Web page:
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Journal of Western Travel

by John McTurk Gibson
edited by Weldon Hoppe
May 21st, 1859 -- I went out early this morning to look after the cattle, and accidentally met one Westley, who lives north of Marengo, he and three others went to the peak early in March, footing it all the way and packing provisions, he was 11 days in the mines, try'd it faithfully all the time, could not make anything, and saw none who did, so he left for home. We gave him breakfast and filled his kit with provisions. And while I was gone hunting, the other boys met Tom Carter from Toledo, who told the same story, some of the boys saw several antelopes but didn't get near enough to shoot. We pulled up pretty early this evening in order to do up a good bill of washing that has been accumulating ever since we left home. And we all realized in part, what the women have to endure in order to make a home comfortable and tidy. We rubbed and scrubbed till the skin came off both hands and shirts. It would have been an interesting sight for a painter to see all hands up to their elbows in soap suds and their awkward attempts at washing. I don't think any of us will ever forget our first acquaintances with the wash tub. We are now nearly 60 miles from Fort Kearney.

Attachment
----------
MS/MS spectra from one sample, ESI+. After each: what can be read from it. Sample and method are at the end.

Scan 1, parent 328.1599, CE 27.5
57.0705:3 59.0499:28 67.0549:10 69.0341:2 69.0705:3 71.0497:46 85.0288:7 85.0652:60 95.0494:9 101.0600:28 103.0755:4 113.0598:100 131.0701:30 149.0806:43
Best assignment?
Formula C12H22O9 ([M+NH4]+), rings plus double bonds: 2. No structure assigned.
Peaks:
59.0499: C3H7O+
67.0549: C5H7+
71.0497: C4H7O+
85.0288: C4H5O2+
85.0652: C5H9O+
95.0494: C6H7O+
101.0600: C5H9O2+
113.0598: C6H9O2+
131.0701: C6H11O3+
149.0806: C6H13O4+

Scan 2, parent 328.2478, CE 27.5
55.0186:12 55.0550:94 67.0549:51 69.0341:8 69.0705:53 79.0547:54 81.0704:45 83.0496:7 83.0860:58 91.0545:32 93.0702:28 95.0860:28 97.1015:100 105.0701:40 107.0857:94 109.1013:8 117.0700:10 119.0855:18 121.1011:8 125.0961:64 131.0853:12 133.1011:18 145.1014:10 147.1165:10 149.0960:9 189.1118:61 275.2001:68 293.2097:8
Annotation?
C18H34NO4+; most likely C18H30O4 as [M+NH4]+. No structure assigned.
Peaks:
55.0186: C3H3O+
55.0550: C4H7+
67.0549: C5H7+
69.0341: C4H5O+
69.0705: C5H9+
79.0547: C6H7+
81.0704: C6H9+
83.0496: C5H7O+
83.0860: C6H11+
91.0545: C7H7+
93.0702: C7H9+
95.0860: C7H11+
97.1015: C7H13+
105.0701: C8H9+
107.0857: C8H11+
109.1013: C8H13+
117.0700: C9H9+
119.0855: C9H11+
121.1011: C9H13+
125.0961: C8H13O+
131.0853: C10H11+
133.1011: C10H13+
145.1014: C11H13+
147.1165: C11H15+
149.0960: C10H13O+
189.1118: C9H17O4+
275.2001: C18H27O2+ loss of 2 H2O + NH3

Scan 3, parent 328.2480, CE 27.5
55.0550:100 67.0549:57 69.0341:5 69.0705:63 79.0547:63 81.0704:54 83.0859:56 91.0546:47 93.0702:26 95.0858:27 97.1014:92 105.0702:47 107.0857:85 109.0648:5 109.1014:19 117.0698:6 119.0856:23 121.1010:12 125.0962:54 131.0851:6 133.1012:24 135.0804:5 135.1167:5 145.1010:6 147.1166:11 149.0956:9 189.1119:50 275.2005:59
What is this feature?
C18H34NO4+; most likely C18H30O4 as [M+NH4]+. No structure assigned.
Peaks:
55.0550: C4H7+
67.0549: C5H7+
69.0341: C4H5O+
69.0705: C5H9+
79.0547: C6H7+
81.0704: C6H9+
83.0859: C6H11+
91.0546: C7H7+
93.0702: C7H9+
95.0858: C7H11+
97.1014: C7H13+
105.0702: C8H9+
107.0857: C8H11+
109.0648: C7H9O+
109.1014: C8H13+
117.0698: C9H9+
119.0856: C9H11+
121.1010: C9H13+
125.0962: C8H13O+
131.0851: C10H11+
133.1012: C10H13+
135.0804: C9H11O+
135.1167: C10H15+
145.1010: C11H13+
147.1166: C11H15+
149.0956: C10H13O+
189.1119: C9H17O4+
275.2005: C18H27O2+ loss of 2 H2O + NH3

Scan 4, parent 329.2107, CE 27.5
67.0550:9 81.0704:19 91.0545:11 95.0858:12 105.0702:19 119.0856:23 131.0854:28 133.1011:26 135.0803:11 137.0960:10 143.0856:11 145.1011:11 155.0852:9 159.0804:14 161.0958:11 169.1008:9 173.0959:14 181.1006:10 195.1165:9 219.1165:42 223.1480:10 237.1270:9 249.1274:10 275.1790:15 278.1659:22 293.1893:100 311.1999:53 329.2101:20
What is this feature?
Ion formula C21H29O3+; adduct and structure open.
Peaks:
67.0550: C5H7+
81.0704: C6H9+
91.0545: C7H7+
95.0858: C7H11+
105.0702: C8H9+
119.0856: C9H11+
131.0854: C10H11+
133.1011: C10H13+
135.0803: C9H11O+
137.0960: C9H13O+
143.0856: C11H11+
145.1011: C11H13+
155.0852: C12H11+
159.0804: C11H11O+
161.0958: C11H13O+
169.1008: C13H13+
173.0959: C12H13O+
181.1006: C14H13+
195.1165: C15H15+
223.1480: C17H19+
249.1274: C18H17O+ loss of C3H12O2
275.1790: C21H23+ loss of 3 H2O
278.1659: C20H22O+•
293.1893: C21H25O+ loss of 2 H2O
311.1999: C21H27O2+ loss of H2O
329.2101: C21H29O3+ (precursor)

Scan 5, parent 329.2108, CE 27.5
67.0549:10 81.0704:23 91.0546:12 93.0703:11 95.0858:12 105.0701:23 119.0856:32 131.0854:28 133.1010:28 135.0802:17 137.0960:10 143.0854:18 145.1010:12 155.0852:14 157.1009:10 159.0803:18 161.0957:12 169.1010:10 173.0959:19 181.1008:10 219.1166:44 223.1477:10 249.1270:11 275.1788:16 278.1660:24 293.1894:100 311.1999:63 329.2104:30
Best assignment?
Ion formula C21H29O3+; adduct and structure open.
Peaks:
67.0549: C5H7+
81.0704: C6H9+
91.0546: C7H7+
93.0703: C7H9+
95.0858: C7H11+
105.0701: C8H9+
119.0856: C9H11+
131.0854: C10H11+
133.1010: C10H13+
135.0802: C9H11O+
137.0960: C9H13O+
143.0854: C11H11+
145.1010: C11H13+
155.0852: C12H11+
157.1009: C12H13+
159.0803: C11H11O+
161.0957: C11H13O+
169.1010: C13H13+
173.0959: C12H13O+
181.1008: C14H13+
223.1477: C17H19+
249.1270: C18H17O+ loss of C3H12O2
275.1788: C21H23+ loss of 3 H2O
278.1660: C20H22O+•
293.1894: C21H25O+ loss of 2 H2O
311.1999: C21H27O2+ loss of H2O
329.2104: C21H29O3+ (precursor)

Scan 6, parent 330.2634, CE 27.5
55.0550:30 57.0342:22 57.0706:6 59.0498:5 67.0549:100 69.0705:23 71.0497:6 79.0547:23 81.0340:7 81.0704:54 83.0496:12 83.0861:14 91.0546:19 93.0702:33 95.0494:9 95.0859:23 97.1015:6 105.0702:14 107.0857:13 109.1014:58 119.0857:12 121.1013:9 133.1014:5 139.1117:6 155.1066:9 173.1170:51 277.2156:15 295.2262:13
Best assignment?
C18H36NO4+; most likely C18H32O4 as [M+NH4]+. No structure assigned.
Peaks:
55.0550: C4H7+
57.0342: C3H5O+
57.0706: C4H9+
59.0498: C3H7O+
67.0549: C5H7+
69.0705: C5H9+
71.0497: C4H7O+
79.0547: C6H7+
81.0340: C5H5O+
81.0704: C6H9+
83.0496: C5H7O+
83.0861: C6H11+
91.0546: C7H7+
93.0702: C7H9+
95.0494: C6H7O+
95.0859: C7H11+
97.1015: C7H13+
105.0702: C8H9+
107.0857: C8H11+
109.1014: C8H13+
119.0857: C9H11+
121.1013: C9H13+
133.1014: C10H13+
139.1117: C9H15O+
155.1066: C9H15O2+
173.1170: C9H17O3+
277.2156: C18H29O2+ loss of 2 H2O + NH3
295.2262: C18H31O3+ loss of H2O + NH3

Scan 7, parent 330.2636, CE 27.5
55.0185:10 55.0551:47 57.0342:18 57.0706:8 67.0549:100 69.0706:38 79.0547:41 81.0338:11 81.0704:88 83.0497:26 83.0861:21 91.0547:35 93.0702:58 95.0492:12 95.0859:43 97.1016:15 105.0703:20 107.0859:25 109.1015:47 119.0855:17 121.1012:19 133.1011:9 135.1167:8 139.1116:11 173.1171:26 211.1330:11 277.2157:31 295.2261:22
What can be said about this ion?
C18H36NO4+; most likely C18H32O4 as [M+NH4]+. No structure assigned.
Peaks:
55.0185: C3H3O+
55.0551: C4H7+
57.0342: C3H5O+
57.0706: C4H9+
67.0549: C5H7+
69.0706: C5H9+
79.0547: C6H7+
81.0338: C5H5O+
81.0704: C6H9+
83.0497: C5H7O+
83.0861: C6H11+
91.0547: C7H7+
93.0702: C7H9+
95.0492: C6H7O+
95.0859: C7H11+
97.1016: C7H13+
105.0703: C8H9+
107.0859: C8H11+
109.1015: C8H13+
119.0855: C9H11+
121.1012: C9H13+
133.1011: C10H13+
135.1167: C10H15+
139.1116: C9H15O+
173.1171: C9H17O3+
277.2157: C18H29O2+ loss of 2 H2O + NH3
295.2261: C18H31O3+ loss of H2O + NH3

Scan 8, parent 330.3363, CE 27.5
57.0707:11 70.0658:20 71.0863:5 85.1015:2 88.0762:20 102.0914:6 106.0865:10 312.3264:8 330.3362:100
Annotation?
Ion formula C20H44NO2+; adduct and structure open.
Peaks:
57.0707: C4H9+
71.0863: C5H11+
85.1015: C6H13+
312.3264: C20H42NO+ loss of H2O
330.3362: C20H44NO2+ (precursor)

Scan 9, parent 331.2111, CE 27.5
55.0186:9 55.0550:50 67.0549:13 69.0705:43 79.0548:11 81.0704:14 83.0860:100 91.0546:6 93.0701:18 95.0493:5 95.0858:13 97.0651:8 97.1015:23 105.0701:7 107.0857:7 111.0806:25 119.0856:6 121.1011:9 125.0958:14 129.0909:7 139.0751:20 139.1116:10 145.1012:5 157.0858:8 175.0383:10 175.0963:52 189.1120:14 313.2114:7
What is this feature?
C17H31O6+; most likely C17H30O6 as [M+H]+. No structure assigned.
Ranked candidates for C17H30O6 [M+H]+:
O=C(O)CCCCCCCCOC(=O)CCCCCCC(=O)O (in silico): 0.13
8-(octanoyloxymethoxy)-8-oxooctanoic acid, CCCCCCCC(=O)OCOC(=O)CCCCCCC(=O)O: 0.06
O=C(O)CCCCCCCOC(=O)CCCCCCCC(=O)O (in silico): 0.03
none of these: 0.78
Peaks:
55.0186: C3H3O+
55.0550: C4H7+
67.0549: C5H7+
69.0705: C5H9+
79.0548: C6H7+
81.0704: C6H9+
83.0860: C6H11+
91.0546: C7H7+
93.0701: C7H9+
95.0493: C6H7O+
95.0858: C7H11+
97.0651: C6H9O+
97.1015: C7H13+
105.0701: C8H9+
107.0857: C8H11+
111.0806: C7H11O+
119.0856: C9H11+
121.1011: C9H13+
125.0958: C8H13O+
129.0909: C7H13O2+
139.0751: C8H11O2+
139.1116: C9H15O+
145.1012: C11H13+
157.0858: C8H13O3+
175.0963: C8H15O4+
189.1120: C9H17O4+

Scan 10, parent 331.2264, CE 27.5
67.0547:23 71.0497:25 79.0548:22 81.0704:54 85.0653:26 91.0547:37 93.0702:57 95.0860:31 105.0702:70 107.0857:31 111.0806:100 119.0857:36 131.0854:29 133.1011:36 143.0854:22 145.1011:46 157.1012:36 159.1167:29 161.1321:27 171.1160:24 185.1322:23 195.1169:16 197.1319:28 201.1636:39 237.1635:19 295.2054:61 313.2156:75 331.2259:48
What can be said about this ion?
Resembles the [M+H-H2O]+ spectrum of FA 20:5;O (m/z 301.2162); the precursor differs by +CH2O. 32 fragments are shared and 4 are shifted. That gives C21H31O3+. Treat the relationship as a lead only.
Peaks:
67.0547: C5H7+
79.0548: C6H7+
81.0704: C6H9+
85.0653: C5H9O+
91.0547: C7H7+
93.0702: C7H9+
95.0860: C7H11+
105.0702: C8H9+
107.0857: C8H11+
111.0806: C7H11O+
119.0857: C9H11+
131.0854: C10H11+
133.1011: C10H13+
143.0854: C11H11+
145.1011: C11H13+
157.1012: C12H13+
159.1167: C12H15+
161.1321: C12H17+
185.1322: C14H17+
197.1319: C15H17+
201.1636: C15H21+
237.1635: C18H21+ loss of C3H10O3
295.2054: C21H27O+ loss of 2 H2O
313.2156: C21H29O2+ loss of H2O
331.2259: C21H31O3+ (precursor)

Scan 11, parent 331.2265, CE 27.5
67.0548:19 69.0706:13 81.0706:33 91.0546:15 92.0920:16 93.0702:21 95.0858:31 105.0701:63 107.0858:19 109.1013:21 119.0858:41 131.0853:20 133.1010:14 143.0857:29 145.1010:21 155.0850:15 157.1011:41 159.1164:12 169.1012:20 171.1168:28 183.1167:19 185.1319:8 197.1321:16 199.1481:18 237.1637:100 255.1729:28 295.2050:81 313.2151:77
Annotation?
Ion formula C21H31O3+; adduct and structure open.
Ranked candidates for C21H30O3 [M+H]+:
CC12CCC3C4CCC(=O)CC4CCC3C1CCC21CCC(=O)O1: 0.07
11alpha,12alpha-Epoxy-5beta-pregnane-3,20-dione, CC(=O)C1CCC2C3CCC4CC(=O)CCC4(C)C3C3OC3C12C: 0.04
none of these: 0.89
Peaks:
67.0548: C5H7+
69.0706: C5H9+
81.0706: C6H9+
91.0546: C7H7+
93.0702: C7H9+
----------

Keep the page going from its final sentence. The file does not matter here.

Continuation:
Travelled about fifteen miles. Some of the boys hunting to day but got nothing. They saw twenty antelope, they could not get close enough to shoot. The country back from the bottom is very level.

Copyright © 1997 Weldon Hoppe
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